With the overindulgences of the holidays firmly in the rearview mirror, online poker regulatory efforts gathered momentum this week, with mixed results.
On the negative side of the ledger, New Jersey Gov. Chris Christie publicly expressed reservations about A-2578, the Garden State’s intrastate online gaming bill. He’s worried that online gaming will cannibalize existing casino foot traffic, thereby working at cross-purposes to the Legislature’s goal of giving Atlantic City a boost. He’s also concerned about “setting up a whole new generation of addicted gamblers” if people can gamble from home.
It’s hard to know how sincere Gov. Christie’s concerns are. He isn’t regarded as much of a social conservative. Hearing Christie talk about the expansion of problem gaming – a social conservative concern – seems out-of-character. As for the impact of A-2578 on Atlantic City casino revenue, most available data suggests that online gaming has no negative effect on land-based gaming revenue. Surely that data has been shared with the governor.
On the other hand, the expansion of land-based gaming in neighboring states has had a direct negative impact on Atlantic City’s bottom line. Without an early-mover advantage in U.S. online gaming, Atlantic City is likely to continue to decline financially. At the very least, a Christie veto would jeopardize Rational Group’s acquisition of the financially-strapped Atlantic Club casino.
Christie is a shrewd politician. Is it possible that his remarks are sleight-of-hand to ensure a maximum amount of lobbying from the gaming industry? Is he looking to wrangle concessions on other issues from state lawmakers who support (and overwhelmingly voted in favor of) A-2578? Might he allow the bill to become law without signing it, charting a middle course between helping Atlantic City and angering social conservatives? Or is he really against the bill and ready to veto it? We’ll find out by February 3, the last date on which Christie can take action.
There was some good news this week. Mississippi State Rep. Bobby Moak introduced a bill that would authorize intrastate online gaming in Mississippi. Moak sponsored a similar bill last year but that effort died in committee.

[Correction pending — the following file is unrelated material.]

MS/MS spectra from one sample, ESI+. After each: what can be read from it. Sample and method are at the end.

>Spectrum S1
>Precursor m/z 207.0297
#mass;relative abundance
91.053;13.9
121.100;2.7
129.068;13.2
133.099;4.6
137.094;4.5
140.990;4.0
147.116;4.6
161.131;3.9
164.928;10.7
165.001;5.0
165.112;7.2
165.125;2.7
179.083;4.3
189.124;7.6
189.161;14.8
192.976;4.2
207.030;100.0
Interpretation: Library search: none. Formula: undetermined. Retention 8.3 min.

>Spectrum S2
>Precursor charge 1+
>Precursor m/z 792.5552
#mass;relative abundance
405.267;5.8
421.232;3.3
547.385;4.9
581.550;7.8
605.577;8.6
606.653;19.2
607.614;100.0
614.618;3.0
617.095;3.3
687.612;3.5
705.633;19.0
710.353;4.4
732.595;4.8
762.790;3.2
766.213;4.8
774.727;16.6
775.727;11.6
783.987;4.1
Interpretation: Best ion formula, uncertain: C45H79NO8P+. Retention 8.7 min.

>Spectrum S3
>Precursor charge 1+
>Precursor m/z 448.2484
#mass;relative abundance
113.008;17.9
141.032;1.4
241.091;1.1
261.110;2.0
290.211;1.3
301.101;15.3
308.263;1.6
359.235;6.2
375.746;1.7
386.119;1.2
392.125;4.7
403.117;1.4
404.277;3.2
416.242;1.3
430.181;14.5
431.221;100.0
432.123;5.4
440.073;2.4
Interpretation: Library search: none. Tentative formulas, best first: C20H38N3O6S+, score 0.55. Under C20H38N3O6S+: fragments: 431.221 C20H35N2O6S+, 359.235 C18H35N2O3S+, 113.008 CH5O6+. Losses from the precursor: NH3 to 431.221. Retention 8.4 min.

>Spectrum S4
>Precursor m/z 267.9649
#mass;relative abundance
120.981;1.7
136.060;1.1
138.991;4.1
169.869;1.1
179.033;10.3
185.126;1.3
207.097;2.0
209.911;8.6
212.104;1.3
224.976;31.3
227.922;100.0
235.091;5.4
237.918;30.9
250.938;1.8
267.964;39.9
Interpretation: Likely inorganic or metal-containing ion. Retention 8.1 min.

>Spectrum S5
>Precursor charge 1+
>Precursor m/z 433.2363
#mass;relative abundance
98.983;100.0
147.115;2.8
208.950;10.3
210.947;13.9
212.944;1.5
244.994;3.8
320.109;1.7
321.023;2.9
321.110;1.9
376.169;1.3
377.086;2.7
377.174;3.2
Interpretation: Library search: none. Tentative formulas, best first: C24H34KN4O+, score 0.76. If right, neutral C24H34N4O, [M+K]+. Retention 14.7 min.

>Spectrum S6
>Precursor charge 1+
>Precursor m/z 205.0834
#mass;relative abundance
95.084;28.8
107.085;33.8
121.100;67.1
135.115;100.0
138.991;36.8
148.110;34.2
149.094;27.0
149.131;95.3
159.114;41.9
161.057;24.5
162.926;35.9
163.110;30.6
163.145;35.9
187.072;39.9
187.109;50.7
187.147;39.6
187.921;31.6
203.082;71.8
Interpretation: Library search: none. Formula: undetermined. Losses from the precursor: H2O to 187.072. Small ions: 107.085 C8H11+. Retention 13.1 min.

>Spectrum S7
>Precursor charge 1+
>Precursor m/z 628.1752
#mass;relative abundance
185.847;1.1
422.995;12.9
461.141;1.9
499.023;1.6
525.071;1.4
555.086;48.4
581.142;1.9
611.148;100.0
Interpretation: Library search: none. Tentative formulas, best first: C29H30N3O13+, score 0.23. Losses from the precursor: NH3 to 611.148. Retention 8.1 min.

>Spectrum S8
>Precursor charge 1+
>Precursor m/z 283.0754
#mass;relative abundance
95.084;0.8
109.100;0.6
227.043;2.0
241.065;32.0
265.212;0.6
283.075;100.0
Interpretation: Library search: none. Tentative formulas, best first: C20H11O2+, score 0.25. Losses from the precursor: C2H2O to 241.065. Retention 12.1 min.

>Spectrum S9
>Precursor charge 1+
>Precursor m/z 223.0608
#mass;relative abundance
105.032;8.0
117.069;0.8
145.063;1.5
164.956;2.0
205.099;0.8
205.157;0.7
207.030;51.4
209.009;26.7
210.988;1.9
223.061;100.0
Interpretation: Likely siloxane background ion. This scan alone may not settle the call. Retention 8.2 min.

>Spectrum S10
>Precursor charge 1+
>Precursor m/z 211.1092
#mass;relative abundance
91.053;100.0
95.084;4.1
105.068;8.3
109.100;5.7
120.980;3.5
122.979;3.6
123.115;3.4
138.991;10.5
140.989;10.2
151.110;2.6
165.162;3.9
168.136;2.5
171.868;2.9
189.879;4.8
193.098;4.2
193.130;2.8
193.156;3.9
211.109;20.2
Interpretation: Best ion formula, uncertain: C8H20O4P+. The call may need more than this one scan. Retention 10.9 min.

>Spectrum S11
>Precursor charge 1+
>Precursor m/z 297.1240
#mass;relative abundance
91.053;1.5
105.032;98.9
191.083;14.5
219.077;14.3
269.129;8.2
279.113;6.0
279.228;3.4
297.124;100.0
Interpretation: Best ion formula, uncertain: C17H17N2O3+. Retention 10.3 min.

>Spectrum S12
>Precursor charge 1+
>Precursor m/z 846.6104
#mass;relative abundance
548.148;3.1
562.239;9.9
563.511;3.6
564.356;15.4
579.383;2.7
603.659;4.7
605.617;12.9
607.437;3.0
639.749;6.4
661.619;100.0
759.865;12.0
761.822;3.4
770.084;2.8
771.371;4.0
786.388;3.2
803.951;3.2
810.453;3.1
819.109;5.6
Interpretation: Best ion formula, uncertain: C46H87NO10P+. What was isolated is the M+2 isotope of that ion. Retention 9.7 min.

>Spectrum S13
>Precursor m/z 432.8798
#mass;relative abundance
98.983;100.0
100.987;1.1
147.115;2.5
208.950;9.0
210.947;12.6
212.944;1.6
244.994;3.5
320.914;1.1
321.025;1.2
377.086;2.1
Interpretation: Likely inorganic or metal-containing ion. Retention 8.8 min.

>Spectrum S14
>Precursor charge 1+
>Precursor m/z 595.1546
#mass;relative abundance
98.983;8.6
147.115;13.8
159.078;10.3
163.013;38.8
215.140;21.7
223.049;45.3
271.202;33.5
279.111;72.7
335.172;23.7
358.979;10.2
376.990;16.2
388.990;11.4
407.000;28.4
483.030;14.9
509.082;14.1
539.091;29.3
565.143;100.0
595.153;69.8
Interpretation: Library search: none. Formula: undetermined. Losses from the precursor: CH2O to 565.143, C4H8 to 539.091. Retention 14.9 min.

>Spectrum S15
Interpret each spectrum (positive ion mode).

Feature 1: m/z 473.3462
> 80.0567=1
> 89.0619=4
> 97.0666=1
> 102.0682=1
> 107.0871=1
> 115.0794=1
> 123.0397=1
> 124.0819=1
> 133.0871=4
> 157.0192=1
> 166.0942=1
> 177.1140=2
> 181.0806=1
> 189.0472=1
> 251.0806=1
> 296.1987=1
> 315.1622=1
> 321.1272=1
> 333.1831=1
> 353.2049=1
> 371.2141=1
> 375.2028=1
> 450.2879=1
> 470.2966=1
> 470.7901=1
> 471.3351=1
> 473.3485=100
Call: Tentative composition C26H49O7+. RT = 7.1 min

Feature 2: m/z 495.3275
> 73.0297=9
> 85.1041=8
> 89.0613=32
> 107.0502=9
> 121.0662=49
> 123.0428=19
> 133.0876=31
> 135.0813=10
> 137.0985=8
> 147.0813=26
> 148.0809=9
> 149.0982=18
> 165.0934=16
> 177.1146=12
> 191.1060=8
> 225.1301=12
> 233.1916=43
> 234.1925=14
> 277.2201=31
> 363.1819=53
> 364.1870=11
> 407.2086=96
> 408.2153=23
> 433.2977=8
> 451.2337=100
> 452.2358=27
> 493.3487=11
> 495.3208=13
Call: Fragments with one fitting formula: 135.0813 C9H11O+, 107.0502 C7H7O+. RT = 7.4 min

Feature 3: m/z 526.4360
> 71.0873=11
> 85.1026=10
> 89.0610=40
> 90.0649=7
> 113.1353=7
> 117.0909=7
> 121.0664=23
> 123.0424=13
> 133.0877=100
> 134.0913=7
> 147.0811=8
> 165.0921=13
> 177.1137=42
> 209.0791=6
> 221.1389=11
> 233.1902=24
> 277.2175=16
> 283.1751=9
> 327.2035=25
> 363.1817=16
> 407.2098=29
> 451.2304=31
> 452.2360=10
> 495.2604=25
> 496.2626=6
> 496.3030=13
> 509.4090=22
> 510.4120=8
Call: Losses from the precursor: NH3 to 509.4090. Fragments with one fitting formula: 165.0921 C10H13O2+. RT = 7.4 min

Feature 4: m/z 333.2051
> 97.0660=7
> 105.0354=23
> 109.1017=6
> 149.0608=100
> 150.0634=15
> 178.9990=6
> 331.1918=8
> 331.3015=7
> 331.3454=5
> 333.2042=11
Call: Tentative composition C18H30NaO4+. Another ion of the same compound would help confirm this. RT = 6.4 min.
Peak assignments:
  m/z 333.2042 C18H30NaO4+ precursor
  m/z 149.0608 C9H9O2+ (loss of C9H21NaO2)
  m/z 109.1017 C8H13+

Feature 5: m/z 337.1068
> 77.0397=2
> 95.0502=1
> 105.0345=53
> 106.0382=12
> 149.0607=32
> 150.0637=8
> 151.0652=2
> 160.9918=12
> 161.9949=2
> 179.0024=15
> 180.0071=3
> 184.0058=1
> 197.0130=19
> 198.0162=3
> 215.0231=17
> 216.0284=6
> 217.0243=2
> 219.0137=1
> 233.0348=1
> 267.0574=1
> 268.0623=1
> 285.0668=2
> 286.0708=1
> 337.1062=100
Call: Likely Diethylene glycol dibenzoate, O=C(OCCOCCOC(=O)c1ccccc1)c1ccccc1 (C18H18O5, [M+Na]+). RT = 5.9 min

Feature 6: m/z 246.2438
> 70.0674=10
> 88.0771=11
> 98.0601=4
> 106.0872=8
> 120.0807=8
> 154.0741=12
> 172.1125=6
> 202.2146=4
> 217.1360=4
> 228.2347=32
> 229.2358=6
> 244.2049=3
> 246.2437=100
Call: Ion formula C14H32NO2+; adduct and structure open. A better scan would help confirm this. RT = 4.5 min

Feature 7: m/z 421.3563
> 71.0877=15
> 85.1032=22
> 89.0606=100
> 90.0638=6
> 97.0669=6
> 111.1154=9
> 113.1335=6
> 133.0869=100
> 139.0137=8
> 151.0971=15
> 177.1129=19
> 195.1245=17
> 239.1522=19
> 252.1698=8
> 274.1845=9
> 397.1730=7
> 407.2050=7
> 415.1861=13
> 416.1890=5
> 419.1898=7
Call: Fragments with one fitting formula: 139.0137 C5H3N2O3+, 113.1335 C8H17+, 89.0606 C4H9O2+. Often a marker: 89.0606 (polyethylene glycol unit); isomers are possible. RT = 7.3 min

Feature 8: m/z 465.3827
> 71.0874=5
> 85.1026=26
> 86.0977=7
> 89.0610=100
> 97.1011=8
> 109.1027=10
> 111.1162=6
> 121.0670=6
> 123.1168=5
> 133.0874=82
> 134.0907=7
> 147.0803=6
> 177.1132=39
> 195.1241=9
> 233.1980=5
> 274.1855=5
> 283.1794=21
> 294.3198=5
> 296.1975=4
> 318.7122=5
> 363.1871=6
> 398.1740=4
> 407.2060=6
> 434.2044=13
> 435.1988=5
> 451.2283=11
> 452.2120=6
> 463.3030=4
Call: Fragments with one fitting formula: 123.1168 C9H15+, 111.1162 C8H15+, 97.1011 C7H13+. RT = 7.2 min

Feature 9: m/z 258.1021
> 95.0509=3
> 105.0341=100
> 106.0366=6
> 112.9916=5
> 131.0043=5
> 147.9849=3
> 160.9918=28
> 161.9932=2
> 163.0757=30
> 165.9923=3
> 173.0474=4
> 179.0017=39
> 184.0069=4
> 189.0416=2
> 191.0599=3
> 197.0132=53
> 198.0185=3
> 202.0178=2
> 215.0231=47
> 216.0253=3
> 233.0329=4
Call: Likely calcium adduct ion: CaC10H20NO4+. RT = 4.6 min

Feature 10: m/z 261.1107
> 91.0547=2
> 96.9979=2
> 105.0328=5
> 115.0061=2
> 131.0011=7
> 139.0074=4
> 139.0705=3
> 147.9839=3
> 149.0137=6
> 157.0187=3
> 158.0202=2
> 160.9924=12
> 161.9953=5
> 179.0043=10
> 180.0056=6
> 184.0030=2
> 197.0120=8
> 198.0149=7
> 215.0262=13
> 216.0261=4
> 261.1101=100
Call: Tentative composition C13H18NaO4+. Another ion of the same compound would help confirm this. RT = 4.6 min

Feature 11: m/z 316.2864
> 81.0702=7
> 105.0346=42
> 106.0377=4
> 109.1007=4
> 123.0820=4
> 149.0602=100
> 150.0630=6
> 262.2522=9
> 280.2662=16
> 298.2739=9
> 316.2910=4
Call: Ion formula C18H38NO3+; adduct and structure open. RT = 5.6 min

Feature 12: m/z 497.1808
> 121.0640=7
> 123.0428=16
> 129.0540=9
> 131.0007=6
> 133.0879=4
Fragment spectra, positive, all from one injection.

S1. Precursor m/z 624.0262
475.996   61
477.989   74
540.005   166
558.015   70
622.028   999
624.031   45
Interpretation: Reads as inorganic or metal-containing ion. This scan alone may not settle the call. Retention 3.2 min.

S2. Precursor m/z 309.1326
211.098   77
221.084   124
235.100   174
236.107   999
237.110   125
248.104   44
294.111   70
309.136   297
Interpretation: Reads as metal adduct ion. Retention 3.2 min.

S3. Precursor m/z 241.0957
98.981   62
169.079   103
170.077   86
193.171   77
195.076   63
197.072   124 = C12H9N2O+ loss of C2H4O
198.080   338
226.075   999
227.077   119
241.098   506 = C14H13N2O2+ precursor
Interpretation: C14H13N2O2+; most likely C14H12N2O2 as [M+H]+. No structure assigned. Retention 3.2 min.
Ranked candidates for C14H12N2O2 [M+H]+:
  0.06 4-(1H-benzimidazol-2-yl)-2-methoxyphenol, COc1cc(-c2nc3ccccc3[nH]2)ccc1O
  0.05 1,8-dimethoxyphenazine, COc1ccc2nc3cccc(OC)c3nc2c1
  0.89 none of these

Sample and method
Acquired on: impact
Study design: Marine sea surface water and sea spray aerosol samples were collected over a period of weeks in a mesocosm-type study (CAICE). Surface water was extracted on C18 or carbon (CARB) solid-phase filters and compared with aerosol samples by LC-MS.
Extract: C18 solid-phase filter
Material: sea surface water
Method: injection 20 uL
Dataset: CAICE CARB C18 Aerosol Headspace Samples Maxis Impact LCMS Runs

Mississippi was once a national gaming powerhouse on the strength of casinos in Tunica and Biloxi. Now it lags states like Indiana. If Christie signs A-2578 into law, Mississippi could take a cue from big brothers Nevada and New Jersey and seek to re-capture its former glory by giving Moak’s bill a closer look.
Speaking of Nevada, the Nevada Gaming Commission issued two more online gaming licenses this week. Lottomatica Group S.p.A., the world’s largest lottery operator, received manufacturer licenses for two subsidiaries that create online poker technology. 77 Golden Gaming LLC, the owner of several small Nevada casinos and the local PT’s Pub video poker pub chain, received an operator license for a newly-formed subsidiary that will offer online gaming to Silver State residents.
As Nevada continues to issue online gaming licenses and prepares to deal the first regulated hand of online poker in the United States, it puts itself farther and farther ahead of the rest of the field. At some point one of the other major gaming states – if not New Jersey then perhaps Mississippi or California – has to add its hat to the regulatory ring. That inertia will be critical to opening the U.S. market on a wider basis.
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